While we’re on the subject of balance sheets, I also wanted to see the 2020-2021 period as a period of reinforcement, at least in the collective imagination, of OnePlus’ gravitation towards Oppo. Won’t these ambitions to bolster its image as a top player in the European market hit a brick wall due to the close resemblance to Oppo products, which is also part of the BBK group?
The numbers don’t lie…
The figures mentioned above and on which OnePlus has obviously focused its communication are undeniably positive. However, we have to bear in mind that these are just percentages and not concrete numbers. A 300% increase compared to what? We don’t know, and the smartphone market is still below 2019 levels, i.e. pre-Covid-19, despite experiencing a nice rebound at the end of 2020 while carrying that momentum over into Q1 2021.
According to a Counterpoint study done on April 27, OnePlus still recorded a growth of 85% in its market share in Europe, going from 1% to 2% of market share in Q1 2021 in the corresponding period last year.
Proportionally similar growth numbers were seen at Oppo, which went from 3% to 6% market share, making it the 4th largest smartphone manufacturer in Europe over this period. However, it still lags far behind the likes of Xiaomi, Apple, and especially Samsung.
Tuomas Lampen did explain to me the importance of OnePlus’ diversification strategy in dissecting these results. Certainly, the Q1 balance sheet mostly reflected the recently released flagship models comprising the OnePlus 9 and OnePlus 9 Pro, to the tune of 65% of the total revenue recorded. But the growth also saw the new Nord range play a key role, beginning with the OnePlus Nord that was released last July (making up 35% of revenue) in his explanation.
“We have reached a level where we can proudly compete with other market giants. We have reached a degree of maturity in the high-end market,” says the head of OnePlus before recalling the importance of the Nord catalog and in general, the diversification of the OnePlus portfolio in a 1 + X + N strategy that has become an obligatory rite of passage for every manufacturer.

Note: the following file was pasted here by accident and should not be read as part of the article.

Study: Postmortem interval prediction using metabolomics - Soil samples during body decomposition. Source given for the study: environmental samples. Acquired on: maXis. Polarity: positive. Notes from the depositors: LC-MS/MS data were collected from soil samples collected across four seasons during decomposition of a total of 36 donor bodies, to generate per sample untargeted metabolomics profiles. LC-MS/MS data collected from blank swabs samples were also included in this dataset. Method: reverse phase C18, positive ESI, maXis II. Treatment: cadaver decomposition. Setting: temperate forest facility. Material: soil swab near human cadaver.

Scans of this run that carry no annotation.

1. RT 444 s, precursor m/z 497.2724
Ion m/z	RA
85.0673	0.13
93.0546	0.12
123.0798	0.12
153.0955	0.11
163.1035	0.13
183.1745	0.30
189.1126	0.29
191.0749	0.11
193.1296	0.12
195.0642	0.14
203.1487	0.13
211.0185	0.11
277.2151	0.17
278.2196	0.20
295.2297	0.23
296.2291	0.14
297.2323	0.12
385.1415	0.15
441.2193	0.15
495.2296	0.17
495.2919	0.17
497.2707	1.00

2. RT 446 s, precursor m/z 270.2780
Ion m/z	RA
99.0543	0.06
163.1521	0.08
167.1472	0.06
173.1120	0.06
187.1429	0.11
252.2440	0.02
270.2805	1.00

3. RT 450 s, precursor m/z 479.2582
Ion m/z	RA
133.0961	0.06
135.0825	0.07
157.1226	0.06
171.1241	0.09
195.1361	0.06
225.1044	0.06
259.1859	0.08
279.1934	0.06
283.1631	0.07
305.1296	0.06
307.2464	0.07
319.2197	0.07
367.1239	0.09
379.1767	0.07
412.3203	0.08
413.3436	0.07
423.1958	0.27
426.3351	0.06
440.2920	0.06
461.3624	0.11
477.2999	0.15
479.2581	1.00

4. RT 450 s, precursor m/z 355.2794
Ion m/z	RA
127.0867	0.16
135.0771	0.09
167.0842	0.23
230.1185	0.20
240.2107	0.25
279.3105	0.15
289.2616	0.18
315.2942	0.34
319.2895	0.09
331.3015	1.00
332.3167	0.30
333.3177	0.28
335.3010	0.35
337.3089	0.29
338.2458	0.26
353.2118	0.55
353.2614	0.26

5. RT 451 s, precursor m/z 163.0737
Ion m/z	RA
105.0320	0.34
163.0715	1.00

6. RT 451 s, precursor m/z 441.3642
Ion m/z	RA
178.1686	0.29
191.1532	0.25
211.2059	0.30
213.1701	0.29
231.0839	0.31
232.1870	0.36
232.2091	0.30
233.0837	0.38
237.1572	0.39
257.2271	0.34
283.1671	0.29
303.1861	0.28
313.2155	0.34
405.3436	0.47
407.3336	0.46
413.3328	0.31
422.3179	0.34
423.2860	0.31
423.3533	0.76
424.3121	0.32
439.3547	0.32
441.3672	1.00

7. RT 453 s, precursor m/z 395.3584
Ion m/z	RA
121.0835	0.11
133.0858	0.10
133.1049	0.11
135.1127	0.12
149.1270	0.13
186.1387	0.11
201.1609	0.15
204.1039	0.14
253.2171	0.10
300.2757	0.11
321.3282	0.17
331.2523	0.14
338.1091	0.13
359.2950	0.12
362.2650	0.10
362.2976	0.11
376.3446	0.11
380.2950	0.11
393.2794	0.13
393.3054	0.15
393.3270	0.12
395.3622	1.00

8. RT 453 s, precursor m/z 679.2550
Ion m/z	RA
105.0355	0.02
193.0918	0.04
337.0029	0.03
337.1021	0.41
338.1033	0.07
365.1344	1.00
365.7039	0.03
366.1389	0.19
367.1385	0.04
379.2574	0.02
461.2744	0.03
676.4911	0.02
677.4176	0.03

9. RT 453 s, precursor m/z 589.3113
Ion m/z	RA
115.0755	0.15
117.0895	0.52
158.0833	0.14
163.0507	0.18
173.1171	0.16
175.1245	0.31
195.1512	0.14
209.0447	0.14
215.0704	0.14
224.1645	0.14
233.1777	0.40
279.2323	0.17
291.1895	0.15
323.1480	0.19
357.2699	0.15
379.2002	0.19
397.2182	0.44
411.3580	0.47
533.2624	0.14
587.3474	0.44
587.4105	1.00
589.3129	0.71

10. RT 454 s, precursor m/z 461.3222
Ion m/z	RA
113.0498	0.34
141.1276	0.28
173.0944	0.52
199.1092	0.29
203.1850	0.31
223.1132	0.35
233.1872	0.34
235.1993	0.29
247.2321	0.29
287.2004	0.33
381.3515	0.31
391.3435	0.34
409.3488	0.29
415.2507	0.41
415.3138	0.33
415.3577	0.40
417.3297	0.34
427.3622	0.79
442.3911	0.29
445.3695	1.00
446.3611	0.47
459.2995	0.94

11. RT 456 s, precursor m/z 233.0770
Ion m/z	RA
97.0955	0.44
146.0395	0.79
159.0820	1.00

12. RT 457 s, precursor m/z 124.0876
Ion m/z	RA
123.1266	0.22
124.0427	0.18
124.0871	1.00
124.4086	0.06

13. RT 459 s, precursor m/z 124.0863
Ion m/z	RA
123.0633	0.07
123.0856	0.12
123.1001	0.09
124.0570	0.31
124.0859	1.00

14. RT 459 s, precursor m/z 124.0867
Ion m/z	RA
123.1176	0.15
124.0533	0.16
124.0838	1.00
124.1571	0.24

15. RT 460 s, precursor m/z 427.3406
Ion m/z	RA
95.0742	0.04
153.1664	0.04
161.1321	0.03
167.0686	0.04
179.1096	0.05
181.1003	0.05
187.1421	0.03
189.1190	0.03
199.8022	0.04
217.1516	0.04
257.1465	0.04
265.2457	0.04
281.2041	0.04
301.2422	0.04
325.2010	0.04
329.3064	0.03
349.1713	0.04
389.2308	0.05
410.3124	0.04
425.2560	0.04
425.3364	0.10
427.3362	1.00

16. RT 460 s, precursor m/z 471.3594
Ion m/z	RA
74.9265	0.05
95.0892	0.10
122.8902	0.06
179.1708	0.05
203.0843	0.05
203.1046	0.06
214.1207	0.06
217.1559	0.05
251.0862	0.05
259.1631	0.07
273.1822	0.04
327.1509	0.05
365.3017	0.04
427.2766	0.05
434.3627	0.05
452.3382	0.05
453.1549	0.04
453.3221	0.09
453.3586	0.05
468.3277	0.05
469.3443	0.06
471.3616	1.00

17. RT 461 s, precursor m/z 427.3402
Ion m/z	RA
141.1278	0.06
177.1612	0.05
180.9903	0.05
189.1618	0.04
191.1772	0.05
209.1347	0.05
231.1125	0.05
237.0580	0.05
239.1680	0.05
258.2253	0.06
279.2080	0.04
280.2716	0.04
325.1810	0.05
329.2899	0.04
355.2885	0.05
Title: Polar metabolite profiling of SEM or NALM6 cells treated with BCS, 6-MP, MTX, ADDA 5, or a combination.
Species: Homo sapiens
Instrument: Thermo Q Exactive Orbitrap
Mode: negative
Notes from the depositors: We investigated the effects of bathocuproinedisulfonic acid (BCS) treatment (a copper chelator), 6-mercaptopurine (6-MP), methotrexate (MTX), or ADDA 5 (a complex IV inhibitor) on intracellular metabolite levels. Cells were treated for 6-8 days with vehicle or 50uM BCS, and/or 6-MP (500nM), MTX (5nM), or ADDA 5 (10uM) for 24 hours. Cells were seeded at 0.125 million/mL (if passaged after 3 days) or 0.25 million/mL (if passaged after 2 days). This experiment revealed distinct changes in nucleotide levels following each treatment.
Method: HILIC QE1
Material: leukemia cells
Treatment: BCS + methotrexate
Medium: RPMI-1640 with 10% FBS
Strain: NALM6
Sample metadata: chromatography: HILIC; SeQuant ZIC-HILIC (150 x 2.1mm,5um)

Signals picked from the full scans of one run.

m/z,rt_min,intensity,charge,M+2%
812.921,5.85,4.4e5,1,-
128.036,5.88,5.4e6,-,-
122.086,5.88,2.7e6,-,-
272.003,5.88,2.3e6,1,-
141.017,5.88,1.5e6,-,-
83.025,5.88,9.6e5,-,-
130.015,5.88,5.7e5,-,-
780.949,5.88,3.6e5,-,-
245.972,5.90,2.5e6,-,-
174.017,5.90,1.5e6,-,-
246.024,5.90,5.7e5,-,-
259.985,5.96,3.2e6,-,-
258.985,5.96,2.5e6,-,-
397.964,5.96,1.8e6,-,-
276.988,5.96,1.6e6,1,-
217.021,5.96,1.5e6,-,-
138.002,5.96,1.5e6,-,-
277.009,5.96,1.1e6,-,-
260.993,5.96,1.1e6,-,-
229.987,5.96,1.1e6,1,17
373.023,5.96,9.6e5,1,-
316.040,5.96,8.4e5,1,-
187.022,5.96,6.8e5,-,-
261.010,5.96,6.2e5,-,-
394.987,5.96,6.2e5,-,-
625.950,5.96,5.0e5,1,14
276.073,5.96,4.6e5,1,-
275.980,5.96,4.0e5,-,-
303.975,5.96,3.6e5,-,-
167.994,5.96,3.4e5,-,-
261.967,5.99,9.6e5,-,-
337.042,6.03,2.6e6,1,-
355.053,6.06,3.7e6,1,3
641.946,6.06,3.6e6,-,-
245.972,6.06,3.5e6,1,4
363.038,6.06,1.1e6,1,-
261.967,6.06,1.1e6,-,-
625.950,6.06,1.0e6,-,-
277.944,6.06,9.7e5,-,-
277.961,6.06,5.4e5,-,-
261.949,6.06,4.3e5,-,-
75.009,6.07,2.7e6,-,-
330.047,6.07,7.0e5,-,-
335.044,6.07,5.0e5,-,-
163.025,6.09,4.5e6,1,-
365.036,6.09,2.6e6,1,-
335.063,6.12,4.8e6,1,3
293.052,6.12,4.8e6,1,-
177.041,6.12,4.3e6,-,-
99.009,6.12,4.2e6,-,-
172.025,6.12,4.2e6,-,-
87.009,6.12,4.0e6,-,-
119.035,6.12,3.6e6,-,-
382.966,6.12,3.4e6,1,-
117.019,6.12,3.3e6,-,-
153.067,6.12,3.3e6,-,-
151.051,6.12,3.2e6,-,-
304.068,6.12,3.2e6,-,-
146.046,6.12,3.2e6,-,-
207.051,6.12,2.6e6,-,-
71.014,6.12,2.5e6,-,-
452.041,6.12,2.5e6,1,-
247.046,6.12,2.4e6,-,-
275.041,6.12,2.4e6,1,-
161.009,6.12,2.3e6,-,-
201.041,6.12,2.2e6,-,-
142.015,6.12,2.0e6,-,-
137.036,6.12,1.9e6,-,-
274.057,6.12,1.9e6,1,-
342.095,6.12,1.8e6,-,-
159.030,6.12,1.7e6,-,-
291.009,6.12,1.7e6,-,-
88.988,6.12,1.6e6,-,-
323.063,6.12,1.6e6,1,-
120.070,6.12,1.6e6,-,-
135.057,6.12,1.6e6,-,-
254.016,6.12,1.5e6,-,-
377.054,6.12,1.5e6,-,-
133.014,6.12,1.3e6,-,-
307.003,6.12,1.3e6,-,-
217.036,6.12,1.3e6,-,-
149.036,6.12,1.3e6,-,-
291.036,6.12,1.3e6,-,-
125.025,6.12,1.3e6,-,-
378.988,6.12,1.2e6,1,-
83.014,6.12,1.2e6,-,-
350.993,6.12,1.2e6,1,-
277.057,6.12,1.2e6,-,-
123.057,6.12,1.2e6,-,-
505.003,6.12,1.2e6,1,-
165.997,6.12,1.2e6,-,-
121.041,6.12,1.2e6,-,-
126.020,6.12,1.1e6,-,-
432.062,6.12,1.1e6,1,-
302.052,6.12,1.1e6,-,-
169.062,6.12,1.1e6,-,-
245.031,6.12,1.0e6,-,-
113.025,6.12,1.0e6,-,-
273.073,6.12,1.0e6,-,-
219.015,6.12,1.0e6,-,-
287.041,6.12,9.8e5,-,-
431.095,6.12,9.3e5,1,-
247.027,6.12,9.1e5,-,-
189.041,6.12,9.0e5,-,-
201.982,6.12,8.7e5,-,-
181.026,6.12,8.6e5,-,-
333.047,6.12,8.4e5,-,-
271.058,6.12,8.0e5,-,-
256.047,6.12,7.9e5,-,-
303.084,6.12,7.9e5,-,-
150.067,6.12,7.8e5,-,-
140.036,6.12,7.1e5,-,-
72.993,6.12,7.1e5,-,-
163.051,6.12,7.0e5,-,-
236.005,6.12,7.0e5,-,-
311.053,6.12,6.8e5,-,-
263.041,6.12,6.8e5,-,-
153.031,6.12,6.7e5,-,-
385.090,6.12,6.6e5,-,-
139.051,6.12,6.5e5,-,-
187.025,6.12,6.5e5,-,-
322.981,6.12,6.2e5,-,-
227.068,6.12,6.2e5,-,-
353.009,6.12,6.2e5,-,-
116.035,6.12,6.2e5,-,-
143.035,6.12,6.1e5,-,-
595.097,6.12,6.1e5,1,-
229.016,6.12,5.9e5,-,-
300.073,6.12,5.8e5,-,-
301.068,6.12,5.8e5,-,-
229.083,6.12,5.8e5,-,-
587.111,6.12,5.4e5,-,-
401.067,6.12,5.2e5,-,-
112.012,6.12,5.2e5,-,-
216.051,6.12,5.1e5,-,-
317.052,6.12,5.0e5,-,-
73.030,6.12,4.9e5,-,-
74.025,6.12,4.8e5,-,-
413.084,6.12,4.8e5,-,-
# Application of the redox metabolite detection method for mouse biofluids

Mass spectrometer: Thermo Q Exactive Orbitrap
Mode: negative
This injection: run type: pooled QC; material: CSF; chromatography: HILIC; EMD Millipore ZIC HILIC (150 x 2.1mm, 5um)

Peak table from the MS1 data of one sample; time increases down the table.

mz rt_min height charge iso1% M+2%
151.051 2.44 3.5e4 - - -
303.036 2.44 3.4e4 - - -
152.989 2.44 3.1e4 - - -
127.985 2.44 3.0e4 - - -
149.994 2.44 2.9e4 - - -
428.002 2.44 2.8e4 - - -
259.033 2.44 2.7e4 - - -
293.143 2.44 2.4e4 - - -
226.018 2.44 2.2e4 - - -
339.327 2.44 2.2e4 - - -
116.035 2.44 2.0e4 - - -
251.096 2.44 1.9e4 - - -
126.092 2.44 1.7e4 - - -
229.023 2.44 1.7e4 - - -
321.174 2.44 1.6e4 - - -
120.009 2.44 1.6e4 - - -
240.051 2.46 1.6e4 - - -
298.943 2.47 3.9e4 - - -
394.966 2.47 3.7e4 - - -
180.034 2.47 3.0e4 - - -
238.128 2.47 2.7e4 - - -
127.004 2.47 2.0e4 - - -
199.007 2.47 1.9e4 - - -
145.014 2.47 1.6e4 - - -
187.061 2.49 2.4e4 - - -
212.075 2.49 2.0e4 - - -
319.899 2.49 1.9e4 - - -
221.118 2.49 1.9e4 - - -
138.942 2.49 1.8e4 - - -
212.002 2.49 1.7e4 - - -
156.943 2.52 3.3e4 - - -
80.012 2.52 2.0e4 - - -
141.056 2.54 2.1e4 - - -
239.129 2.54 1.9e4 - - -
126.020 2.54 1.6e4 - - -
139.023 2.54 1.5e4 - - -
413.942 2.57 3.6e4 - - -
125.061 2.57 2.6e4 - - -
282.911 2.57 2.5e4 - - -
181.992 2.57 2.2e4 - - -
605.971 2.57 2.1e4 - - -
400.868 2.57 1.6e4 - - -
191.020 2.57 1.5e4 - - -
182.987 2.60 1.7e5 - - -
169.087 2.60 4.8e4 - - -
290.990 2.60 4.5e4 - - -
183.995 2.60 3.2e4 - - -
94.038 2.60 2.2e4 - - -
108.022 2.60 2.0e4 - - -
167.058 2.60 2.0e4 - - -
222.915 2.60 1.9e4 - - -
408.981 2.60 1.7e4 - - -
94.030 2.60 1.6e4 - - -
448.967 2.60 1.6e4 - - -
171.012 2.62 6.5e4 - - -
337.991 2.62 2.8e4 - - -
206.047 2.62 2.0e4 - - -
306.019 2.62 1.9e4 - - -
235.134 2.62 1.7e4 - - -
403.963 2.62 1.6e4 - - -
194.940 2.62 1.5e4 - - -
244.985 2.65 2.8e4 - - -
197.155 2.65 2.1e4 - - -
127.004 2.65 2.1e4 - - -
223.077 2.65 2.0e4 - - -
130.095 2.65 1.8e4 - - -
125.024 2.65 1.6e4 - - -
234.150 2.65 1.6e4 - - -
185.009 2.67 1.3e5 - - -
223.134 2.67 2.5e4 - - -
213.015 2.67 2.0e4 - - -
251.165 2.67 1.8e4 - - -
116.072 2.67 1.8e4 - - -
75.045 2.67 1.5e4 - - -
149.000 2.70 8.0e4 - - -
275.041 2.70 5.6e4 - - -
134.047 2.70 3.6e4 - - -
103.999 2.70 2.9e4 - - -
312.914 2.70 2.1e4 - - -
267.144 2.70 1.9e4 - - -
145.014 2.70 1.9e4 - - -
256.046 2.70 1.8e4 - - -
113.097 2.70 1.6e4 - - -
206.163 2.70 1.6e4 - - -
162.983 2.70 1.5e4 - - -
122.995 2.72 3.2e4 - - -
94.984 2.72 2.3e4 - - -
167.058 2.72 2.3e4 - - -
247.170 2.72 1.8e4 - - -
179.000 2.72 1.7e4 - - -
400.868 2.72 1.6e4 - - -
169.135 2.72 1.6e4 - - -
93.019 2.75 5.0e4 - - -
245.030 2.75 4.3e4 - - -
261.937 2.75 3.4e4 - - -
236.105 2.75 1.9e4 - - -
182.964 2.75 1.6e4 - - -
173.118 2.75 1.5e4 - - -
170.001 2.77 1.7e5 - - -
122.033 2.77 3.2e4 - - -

… but they don’t tell the whole story
This “step-by-step strategy”, as Tuomas Lampen described it, has nevertheless taken root in spite of the mixed reception received by the OnePlus Watch or the OnePlus Band. The latter had suffered from accusations of being nothing more than a re-badged version of the Oppo Band due to the extremely close similarities between the two. The same goes for the OnePlus N100, which was considered to be a clone of the Oppo A53.
And this is where the “Oppo-fication” term comes in. In my opinion, this is nonsense but I’ll come back to that. On the other hand, it’s hard to deny that Carl Pei’s departure which happened last October, Pete Lau’s being reassigned to oversee Oppo and OnePlus, the rebranding issue, and poor software updates for the Nord models were all factors that have led to the seeming deterioration of the company.
The Nord range is famous for having late software updates, if any, and these were the ingredients that ended up as the perfect storm for the once-solid OnePlus identity toward that of a washed-up company that is nothing more than a duplicate platform for Oppo.
I’m not the only tech journalist to play the role of Nostradamus, far from it. But to talk about the apparent “Oppo-fication” of OnePlus in 2021 is pure nonsense. I say nonsense, because this is total hogwash!